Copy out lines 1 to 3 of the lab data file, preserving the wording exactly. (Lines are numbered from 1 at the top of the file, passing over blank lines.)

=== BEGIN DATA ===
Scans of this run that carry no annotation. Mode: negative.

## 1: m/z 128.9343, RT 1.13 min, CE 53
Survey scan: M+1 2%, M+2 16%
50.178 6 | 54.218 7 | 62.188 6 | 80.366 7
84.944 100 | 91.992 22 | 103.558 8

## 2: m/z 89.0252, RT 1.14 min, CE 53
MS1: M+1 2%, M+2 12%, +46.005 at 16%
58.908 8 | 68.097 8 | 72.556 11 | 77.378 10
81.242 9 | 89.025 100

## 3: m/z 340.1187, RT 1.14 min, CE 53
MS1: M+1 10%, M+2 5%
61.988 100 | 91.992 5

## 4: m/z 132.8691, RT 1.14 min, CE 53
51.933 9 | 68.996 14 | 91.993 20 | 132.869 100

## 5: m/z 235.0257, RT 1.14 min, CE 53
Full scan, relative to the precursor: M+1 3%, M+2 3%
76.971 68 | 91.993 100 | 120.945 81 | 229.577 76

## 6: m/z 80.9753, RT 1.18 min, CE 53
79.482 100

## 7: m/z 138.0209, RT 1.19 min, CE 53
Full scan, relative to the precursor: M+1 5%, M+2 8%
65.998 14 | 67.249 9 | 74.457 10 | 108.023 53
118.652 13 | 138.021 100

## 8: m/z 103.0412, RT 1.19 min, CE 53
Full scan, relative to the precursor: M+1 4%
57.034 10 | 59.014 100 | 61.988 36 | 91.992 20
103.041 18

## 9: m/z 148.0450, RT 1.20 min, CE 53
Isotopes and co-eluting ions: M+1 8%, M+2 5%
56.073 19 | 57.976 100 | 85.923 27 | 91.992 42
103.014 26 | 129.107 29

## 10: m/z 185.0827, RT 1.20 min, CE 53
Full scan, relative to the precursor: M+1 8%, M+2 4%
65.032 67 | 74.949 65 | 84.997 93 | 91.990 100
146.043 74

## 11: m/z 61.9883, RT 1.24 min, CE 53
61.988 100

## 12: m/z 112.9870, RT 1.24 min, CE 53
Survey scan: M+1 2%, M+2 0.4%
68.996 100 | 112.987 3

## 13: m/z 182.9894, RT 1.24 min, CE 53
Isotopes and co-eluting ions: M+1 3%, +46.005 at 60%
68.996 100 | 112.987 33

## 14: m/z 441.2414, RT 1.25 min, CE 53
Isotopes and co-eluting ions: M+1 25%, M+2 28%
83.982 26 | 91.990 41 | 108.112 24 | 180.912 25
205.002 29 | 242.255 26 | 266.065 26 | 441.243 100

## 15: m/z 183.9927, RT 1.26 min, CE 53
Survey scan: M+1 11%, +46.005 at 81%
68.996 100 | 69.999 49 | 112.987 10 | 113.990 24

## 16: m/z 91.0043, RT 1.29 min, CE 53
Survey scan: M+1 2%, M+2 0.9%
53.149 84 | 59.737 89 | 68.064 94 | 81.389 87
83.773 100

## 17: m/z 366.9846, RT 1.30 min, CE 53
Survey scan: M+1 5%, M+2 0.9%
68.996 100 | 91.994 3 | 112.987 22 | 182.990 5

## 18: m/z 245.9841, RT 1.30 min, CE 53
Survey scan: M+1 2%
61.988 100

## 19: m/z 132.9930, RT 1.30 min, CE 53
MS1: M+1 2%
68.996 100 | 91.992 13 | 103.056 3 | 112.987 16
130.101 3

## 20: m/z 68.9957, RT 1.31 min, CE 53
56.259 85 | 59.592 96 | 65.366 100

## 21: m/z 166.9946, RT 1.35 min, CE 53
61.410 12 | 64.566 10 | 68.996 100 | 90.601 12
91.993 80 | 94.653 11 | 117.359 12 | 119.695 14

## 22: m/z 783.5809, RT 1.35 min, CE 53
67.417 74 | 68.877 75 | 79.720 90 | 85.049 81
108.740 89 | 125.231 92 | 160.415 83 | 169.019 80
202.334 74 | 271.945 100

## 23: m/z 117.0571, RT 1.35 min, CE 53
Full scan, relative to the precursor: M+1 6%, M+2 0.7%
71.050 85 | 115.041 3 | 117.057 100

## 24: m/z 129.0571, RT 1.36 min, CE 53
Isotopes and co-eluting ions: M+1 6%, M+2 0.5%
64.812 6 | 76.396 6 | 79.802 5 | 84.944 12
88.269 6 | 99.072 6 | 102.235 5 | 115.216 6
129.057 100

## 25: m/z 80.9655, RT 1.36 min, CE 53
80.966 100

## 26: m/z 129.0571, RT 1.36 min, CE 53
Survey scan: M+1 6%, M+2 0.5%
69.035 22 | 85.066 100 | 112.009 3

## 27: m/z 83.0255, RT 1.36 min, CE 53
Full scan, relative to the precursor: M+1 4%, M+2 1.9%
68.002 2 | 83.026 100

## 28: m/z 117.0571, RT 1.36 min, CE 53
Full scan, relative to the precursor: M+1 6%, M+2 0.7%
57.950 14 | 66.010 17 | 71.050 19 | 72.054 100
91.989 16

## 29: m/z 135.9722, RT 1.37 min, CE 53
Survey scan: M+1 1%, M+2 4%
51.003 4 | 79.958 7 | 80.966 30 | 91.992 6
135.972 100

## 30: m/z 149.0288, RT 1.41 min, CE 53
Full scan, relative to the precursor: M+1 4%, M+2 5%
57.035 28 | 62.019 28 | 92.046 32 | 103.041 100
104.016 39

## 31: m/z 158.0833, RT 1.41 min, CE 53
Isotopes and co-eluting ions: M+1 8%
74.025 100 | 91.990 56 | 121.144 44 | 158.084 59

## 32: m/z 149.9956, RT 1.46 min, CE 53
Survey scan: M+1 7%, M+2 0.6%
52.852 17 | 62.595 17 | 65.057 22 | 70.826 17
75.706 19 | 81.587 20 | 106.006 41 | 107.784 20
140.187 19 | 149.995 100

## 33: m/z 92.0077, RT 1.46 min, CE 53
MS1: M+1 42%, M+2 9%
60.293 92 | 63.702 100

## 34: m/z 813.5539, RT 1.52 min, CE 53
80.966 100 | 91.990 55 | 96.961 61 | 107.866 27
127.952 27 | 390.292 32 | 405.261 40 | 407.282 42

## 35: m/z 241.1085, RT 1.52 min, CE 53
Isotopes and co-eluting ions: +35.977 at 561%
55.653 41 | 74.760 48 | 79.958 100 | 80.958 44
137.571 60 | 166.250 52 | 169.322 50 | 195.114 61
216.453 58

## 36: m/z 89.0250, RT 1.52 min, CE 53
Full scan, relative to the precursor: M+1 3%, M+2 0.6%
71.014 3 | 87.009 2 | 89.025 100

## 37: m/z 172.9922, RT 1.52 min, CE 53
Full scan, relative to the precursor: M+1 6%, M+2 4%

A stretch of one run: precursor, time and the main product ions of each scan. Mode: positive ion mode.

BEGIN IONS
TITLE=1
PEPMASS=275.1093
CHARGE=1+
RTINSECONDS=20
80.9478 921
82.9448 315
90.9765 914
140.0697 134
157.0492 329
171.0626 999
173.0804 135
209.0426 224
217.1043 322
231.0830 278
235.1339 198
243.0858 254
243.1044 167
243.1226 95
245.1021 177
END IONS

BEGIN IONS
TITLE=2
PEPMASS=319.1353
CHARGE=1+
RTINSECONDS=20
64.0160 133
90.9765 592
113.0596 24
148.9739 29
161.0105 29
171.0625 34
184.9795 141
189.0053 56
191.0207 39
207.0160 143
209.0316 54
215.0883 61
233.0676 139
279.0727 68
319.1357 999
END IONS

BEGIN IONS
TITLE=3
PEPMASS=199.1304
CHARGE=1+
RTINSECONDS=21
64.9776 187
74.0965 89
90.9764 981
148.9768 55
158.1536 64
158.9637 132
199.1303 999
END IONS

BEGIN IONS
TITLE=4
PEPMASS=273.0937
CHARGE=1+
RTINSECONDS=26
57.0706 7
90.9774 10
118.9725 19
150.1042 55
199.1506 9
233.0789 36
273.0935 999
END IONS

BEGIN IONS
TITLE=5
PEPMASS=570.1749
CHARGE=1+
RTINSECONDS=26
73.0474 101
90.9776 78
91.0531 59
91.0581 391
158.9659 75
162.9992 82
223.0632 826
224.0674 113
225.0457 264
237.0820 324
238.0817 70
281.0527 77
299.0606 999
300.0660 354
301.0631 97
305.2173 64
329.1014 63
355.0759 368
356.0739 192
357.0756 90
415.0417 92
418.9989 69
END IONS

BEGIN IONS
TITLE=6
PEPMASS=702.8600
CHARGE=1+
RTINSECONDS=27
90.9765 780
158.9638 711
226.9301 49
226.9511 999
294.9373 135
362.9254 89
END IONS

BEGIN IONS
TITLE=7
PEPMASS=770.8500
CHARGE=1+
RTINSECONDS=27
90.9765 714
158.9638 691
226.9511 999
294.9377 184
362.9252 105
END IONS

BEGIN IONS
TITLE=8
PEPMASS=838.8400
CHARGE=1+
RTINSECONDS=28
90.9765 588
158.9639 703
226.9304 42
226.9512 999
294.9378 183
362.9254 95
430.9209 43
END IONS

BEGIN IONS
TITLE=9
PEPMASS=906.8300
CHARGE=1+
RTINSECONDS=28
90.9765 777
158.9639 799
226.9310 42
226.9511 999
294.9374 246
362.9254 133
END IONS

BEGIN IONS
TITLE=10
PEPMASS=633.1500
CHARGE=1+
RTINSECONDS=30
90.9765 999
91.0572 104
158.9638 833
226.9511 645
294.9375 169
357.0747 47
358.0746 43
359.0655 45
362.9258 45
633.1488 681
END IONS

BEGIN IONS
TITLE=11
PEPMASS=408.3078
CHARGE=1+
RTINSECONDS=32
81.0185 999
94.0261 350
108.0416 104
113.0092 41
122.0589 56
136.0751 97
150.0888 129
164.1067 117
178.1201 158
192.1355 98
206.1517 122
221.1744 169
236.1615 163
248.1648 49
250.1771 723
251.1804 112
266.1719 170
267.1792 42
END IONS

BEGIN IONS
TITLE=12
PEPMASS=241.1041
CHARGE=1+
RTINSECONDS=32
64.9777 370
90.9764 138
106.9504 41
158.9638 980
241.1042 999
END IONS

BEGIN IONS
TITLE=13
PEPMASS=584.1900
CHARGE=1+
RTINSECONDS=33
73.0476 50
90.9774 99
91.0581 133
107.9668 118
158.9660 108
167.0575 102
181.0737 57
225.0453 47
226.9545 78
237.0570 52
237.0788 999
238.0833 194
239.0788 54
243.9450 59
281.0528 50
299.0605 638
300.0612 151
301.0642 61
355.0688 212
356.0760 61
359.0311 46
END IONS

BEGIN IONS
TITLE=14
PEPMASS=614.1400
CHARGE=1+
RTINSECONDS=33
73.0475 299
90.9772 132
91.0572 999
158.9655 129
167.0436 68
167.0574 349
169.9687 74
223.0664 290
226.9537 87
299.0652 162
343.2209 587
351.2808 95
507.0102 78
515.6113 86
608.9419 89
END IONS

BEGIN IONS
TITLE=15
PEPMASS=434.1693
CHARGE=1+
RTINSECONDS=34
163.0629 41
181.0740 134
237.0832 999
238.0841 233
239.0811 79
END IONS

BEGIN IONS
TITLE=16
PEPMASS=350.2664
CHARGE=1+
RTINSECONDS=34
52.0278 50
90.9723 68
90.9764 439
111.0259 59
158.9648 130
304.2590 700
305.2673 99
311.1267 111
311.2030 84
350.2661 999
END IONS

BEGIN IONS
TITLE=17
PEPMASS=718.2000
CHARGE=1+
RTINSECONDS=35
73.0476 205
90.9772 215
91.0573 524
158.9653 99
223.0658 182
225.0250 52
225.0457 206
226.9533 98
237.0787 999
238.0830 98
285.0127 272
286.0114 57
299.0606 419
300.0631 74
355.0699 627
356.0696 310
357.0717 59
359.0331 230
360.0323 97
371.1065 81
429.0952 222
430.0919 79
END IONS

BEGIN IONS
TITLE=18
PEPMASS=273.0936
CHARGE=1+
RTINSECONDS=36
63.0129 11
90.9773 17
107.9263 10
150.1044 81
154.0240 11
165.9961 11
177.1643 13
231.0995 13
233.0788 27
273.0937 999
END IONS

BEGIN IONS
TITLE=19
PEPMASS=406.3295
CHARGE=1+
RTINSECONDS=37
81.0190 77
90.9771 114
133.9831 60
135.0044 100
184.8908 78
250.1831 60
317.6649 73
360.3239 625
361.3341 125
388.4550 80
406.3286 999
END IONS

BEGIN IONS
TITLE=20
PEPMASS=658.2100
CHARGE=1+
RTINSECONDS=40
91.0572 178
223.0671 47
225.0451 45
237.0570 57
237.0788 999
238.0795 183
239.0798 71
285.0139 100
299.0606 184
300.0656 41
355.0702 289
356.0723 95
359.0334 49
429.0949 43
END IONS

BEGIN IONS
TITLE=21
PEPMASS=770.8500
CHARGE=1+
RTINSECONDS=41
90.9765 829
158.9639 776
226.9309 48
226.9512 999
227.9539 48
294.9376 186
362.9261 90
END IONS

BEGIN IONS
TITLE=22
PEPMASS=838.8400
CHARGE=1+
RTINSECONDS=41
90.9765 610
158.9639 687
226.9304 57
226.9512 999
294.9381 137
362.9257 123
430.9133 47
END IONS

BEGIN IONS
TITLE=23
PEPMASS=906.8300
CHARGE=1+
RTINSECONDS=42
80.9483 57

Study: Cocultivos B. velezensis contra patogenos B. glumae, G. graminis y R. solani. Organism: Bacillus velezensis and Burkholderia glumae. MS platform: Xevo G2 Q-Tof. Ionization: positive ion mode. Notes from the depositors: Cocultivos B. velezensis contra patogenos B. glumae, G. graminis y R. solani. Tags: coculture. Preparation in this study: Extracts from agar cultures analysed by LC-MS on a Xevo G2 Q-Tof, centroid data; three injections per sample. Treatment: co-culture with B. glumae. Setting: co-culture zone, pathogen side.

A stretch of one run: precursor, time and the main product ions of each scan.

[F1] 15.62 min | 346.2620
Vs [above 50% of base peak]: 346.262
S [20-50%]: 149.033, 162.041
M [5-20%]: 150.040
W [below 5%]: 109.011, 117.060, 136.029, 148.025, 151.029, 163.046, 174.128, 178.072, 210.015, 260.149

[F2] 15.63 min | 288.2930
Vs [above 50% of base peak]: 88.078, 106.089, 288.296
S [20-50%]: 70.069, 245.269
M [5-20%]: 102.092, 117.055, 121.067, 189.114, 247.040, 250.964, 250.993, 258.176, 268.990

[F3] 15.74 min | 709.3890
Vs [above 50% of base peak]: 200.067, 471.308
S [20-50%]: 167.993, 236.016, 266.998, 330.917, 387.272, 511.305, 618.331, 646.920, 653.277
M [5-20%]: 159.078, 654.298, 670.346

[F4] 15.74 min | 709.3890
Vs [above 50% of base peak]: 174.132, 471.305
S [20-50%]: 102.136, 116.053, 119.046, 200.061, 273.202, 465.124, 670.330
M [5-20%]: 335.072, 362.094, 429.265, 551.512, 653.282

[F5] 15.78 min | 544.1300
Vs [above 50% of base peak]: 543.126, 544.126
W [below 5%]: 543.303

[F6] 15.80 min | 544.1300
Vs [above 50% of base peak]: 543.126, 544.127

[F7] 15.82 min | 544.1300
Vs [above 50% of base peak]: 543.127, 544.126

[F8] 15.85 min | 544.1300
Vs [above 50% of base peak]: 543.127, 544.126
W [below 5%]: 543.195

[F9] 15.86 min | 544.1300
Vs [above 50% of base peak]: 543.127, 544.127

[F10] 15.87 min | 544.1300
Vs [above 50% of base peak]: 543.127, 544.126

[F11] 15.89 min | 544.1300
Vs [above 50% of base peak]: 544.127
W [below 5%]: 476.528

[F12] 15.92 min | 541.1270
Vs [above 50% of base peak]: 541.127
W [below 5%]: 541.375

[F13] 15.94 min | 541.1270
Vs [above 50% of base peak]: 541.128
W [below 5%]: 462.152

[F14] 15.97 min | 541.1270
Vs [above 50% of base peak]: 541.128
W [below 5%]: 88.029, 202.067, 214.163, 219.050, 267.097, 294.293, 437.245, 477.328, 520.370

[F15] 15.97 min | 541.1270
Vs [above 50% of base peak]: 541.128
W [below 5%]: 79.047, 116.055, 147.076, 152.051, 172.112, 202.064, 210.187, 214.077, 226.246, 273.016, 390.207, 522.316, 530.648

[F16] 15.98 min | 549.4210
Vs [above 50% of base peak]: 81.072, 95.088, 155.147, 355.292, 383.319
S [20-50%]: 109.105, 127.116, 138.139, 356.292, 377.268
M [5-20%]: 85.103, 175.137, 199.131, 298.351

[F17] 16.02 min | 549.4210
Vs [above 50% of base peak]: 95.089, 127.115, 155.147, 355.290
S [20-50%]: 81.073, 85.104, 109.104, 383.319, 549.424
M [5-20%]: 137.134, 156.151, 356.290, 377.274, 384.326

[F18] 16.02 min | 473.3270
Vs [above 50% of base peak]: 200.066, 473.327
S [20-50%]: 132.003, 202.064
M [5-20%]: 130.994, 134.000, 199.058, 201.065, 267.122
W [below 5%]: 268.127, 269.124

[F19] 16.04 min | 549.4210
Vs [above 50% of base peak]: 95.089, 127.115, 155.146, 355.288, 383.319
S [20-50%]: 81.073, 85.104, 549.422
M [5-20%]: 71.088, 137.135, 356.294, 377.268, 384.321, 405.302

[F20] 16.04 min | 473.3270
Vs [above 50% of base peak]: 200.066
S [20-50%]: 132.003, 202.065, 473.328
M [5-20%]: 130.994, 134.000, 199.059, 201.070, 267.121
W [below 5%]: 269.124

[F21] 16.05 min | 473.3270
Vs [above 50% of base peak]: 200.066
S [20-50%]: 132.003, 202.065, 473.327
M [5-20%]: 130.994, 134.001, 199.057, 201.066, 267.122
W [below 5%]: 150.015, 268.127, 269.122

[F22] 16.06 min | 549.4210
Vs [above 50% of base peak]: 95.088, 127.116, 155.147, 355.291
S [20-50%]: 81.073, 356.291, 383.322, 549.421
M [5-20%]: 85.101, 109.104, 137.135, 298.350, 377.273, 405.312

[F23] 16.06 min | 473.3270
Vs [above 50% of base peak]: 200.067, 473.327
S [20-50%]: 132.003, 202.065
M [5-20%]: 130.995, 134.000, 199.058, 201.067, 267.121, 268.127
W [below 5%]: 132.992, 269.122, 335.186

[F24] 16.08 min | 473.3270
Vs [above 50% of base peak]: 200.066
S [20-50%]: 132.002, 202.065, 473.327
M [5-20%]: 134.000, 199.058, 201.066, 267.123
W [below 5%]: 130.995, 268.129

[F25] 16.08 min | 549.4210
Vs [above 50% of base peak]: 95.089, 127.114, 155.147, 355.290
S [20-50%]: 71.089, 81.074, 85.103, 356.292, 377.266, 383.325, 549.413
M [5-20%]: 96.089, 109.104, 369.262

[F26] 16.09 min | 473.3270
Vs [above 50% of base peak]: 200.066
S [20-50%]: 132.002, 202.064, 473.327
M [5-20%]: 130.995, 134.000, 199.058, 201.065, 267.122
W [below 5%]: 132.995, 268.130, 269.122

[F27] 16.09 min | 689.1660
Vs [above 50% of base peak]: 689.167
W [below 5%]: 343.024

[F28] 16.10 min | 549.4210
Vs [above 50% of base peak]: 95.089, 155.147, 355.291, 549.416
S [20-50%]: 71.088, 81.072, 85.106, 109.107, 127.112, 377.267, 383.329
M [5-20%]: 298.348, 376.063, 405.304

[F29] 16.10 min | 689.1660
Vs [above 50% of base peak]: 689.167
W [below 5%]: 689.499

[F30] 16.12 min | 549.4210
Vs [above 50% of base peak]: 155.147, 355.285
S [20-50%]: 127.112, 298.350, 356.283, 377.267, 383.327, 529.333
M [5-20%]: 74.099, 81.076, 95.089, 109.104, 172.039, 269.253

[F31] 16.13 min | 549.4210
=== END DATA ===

Scans of this run that carry no annotation. Mode: negative.

## 1: m/z 128.9343, RT 1.13 min, CE 53
Survey scan: M+1 2%, M+2 16%